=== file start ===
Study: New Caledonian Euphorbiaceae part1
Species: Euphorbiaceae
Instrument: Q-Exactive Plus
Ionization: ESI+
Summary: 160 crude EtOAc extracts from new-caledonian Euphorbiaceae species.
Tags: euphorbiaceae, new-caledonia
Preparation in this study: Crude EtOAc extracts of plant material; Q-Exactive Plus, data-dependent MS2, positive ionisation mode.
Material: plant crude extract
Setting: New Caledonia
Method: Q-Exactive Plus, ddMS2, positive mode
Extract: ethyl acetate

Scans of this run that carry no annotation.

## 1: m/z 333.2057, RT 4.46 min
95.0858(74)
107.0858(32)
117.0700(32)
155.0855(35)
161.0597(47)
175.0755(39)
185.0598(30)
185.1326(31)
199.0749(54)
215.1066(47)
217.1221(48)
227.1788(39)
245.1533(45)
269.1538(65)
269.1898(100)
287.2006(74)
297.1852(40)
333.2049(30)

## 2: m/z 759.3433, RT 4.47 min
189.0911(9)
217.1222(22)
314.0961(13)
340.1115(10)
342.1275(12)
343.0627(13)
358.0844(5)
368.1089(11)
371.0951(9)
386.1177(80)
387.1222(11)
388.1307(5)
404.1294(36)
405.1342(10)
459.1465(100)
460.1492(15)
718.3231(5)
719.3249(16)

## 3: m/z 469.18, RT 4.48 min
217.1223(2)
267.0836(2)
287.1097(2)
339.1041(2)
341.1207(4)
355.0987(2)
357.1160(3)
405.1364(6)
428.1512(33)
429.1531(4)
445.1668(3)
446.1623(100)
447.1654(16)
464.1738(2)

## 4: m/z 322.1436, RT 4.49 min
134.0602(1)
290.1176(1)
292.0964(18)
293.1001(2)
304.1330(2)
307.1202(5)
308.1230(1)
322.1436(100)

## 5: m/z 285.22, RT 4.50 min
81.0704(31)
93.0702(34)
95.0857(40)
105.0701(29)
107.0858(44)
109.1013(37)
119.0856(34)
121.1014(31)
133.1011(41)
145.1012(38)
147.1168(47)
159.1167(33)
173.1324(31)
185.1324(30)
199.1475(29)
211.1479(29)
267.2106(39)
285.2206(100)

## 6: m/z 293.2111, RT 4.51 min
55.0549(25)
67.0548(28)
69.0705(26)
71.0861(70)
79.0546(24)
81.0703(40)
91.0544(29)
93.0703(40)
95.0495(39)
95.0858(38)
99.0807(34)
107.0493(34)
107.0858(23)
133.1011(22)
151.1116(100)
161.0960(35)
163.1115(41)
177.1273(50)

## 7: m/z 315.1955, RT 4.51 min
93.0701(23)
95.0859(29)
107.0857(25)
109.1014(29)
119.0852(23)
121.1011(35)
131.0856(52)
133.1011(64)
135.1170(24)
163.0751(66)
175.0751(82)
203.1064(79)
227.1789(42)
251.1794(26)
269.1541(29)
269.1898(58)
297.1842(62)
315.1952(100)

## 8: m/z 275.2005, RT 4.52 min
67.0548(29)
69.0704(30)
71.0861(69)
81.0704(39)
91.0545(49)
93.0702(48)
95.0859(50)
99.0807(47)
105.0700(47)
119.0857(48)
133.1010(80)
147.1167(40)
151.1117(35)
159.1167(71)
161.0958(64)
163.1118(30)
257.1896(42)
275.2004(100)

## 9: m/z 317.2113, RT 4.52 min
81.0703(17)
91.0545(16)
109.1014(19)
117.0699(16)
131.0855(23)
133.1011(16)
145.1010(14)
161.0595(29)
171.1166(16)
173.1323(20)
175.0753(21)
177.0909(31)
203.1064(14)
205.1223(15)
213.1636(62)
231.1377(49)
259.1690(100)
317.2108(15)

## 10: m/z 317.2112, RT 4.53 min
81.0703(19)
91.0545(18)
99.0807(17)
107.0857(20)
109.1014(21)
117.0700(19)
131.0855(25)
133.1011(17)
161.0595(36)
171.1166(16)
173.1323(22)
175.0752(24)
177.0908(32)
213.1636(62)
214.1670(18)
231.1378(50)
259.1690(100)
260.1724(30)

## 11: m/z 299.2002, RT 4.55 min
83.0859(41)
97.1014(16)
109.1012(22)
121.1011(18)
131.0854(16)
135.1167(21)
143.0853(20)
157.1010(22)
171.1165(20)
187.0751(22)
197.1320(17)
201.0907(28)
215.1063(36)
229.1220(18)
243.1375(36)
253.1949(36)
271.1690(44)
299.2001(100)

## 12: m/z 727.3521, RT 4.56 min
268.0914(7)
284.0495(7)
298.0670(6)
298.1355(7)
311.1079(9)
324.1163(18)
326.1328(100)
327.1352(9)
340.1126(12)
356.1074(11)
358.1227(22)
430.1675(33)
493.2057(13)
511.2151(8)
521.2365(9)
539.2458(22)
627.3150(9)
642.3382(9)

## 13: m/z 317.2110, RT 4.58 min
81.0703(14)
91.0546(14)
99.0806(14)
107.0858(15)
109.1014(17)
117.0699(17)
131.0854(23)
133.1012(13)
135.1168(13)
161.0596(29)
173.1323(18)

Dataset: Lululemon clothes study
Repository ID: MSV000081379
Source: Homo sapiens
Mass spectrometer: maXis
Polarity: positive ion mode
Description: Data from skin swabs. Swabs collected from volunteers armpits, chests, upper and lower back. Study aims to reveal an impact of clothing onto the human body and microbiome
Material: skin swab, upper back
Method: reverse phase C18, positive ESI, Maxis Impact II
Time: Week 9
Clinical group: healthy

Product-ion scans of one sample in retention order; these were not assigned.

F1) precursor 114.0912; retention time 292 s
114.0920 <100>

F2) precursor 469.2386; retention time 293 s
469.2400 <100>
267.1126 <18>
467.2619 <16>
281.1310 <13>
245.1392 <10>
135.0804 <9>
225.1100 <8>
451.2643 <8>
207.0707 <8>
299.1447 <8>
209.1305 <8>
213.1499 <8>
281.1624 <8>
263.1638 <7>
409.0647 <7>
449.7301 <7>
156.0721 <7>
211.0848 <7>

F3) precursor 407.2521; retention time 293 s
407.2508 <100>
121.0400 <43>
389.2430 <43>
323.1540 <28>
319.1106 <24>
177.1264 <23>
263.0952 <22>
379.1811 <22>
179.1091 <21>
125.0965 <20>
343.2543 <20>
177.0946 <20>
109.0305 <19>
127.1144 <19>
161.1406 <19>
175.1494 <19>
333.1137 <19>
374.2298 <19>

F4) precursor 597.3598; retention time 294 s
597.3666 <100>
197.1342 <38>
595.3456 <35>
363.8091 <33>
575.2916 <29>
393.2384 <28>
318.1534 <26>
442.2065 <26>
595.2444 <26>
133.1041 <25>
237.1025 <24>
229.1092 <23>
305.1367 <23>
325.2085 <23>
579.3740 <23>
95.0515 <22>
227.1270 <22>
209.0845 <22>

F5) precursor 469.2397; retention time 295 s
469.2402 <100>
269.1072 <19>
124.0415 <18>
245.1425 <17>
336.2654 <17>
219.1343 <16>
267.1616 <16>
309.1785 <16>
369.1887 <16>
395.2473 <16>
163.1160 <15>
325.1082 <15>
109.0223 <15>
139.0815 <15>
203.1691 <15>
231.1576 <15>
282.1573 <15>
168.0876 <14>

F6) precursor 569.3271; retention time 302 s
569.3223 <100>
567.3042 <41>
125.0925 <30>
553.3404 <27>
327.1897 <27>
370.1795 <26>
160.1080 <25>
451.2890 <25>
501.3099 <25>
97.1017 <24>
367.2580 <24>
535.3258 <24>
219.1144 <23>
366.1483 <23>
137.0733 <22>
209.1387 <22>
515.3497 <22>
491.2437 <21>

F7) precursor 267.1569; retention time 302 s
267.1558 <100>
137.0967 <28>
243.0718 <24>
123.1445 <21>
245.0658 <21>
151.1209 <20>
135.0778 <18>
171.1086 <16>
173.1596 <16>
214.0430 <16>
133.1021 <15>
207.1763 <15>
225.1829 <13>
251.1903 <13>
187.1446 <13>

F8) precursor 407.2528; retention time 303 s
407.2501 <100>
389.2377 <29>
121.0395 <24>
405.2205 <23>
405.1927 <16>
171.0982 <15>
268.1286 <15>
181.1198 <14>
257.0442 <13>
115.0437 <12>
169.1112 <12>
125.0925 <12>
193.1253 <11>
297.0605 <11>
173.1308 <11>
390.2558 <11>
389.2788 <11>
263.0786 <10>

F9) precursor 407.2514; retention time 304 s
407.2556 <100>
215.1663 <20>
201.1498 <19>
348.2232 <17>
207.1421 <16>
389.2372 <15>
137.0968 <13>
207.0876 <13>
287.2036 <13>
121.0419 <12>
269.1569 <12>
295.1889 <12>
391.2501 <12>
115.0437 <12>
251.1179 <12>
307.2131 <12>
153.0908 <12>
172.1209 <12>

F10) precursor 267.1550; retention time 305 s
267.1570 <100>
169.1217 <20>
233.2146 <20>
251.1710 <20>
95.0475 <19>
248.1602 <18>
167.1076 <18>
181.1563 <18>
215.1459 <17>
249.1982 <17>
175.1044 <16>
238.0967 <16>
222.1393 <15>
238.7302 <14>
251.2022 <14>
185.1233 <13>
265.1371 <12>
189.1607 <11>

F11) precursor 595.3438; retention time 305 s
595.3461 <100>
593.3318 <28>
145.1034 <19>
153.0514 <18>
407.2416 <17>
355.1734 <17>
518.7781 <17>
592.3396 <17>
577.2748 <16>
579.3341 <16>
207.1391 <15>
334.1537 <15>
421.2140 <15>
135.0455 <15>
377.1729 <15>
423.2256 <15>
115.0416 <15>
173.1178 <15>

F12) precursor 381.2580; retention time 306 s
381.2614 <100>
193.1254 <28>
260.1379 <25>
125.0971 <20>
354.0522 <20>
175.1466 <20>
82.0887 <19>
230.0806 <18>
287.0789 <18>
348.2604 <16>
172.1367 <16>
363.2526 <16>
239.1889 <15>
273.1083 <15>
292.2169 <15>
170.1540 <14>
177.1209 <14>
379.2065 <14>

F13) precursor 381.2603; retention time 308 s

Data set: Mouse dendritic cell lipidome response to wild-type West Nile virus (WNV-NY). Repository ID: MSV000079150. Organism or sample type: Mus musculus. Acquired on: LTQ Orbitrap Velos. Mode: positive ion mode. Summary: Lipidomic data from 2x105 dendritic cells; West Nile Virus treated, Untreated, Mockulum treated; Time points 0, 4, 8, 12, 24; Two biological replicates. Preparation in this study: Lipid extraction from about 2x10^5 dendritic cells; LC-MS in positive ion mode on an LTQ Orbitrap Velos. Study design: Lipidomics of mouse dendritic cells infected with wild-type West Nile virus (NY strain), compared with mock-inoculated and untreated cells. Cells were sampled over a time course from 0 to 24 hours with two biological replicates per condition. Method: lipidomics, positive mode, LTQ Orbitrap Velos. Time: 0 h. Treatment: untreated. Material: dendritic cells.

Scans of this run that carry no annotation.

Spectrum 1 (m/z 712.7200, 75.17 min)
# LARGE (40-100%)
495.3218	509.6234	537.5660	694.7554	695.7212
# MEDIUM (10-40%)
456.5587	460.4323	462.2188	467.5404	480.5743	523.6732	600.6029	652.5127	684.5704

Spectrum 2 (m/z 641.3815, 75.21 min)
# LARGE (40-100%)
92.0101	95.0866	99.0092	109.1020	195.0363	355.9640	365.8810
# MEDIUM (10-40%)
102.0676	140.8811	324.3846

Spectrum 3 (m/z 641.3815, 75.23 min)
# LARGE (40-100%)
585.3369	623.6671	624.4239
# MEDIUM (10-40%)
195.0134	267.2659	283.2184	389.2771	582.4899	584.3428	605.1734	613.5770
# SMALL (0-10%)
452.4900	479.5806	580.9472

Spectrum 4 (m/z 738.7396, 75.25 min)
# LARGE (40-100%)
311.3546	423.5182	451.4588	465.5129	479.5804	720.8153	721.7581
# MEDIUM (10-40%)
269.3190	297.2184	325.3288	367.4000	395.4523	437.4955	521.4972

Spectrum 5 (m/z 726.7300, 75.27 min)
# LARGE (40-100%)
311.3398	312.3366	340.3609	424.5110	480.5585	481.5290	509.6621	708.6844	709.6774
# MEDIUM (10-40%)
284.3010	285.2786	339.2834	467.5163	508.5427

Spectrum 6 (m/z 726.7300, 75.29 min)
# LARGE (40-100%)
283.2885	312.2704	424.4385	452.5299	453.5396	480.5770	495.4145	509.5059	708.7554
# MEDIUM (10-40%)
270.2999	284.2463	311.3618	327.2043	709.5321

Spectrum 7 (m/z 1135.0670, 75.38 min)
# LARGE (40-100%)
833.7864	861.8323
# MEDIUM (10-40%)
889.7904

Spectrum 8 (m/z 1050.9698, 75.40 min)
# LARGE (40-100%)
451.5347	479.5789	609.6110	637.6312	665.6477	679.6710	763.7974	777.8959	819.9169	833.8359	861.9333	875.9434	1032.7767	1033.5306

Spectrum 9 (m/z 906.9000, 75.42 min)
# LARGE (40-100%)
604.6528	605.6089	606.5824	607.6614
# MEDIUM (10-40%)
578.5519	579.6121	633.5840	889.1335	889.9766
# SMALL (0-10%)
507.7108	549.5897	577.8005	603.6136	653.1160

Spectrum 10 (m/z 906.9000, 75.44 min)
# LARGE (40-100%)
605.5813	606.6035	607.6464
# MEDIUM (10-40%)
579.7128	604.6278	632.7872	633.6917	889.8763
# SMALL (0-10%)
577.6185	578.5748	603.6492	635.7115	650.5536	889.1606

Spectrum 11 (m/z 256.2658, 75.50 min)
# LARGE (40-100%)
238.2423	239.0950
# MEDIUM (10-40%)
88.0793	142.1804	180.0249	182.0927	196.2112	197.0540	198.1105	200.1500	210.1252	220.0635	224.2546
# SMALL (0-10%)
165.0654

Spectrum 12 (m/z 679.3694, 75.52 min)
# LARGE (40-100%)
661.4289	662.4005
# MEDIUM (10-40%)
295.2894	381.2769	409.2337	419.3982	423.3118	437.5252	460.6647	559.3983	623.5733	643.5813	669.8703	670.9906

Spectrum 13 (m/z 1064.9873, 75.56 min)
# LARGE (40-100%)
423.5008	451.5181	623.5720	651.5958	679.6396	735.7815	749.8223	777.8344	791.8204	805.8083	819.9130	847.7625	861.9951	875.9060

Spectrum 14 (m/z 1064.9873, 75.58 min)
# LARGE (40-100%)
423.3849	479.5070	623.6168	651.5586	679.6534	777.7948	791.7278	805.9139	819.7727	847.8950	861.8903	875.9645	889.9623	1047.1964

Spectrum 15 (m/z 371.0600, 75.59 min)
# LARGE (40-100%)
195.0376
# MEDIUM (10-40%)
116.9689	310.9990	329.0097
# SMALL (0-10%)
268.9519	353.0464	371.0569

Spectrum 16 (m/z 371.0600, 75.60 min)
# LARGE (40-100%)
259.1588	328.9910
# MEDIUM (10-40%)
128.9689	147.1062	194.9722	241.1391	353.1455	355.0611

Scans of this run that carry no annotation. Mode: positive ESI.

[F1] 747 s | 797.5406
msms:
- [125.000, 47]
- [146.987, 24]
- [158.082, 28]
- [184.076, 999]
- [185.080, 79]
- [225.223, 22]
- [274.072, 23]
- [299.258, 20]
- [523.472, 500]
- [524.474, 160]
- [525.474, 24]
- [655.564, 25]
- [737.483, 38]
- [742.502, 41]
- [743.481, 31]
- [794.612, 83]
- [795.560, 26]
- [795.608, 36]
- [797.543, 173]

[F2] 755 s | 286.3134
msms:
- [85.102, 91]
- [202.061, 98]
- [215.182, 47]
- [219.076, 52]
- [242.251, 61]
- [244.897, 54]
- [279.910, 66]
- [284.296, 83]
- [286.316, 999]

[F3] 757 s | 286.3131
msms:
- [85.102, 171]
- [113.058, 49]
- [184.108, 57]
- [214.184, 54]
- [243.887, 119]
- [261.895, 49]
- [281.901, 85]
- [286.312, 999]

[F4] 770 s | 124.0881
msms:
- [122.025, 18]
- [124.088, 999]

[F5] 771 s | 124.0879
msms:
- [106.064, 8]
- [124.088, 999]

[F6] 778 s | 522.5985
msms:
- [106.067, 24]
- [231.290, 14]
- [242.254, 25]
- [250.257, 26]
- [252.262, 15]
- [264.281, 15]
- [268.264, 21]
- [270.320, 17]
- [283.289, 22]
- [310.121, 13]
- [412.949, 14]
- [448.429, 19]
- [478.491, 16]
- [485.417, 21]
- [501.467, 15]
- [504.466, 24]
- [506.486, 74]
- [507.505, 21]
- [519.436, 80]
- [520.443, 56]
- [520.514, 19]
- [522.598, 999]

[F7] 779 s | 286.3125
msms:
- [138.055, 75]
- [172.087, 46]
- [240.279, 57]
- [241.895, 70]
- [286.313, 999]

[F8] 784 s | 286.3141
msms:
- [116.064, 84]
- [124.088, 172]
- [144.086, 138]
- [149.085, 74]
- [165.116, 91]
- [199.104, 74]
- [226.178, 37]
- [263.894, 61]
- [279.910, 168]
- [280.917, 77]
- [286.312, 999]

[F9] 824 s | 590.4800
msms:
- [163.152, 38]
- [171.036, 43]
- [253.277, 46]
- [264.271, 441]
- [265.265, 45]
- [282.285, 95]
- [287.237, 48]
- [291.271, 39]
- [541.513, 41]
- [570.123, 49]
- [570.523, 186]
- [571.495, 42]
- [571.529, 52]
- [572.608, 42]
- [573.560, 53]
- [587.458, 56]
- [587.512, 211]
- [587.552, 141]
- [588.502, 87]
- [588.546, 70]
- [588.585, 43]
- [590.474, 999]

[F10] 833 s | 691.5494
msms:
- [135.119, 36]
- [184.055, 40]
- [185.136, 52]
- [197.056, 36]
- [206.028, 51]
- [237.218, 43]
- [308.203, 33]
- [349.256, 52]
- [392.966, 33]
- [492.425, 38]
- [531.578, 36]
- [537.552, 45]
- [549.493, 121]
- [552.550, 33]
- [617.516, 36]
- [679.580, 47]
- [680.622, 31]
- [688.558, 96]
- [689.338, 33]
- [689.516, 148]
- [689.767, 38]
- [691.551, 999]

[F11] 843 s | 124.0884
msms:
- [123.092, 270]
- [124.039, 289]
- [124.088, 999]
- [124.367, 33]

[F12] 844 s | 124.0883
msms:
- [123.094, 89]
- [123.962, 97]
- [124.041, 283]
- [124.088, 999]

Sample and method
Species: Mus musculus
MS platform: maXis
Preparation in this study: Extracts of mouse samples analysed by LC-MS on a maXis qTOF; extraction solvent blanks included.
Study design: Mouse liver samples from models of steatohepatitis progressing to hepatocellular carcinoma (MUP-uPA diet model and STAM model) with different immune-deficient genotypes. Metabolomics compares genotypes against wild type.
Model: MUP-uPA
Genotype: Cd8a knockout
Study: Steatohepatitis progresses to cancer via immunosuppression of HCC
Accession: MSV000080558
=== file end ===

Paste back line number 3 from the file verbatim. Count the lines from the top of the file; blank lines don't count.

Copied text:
Instrument: Q-Exactive Plus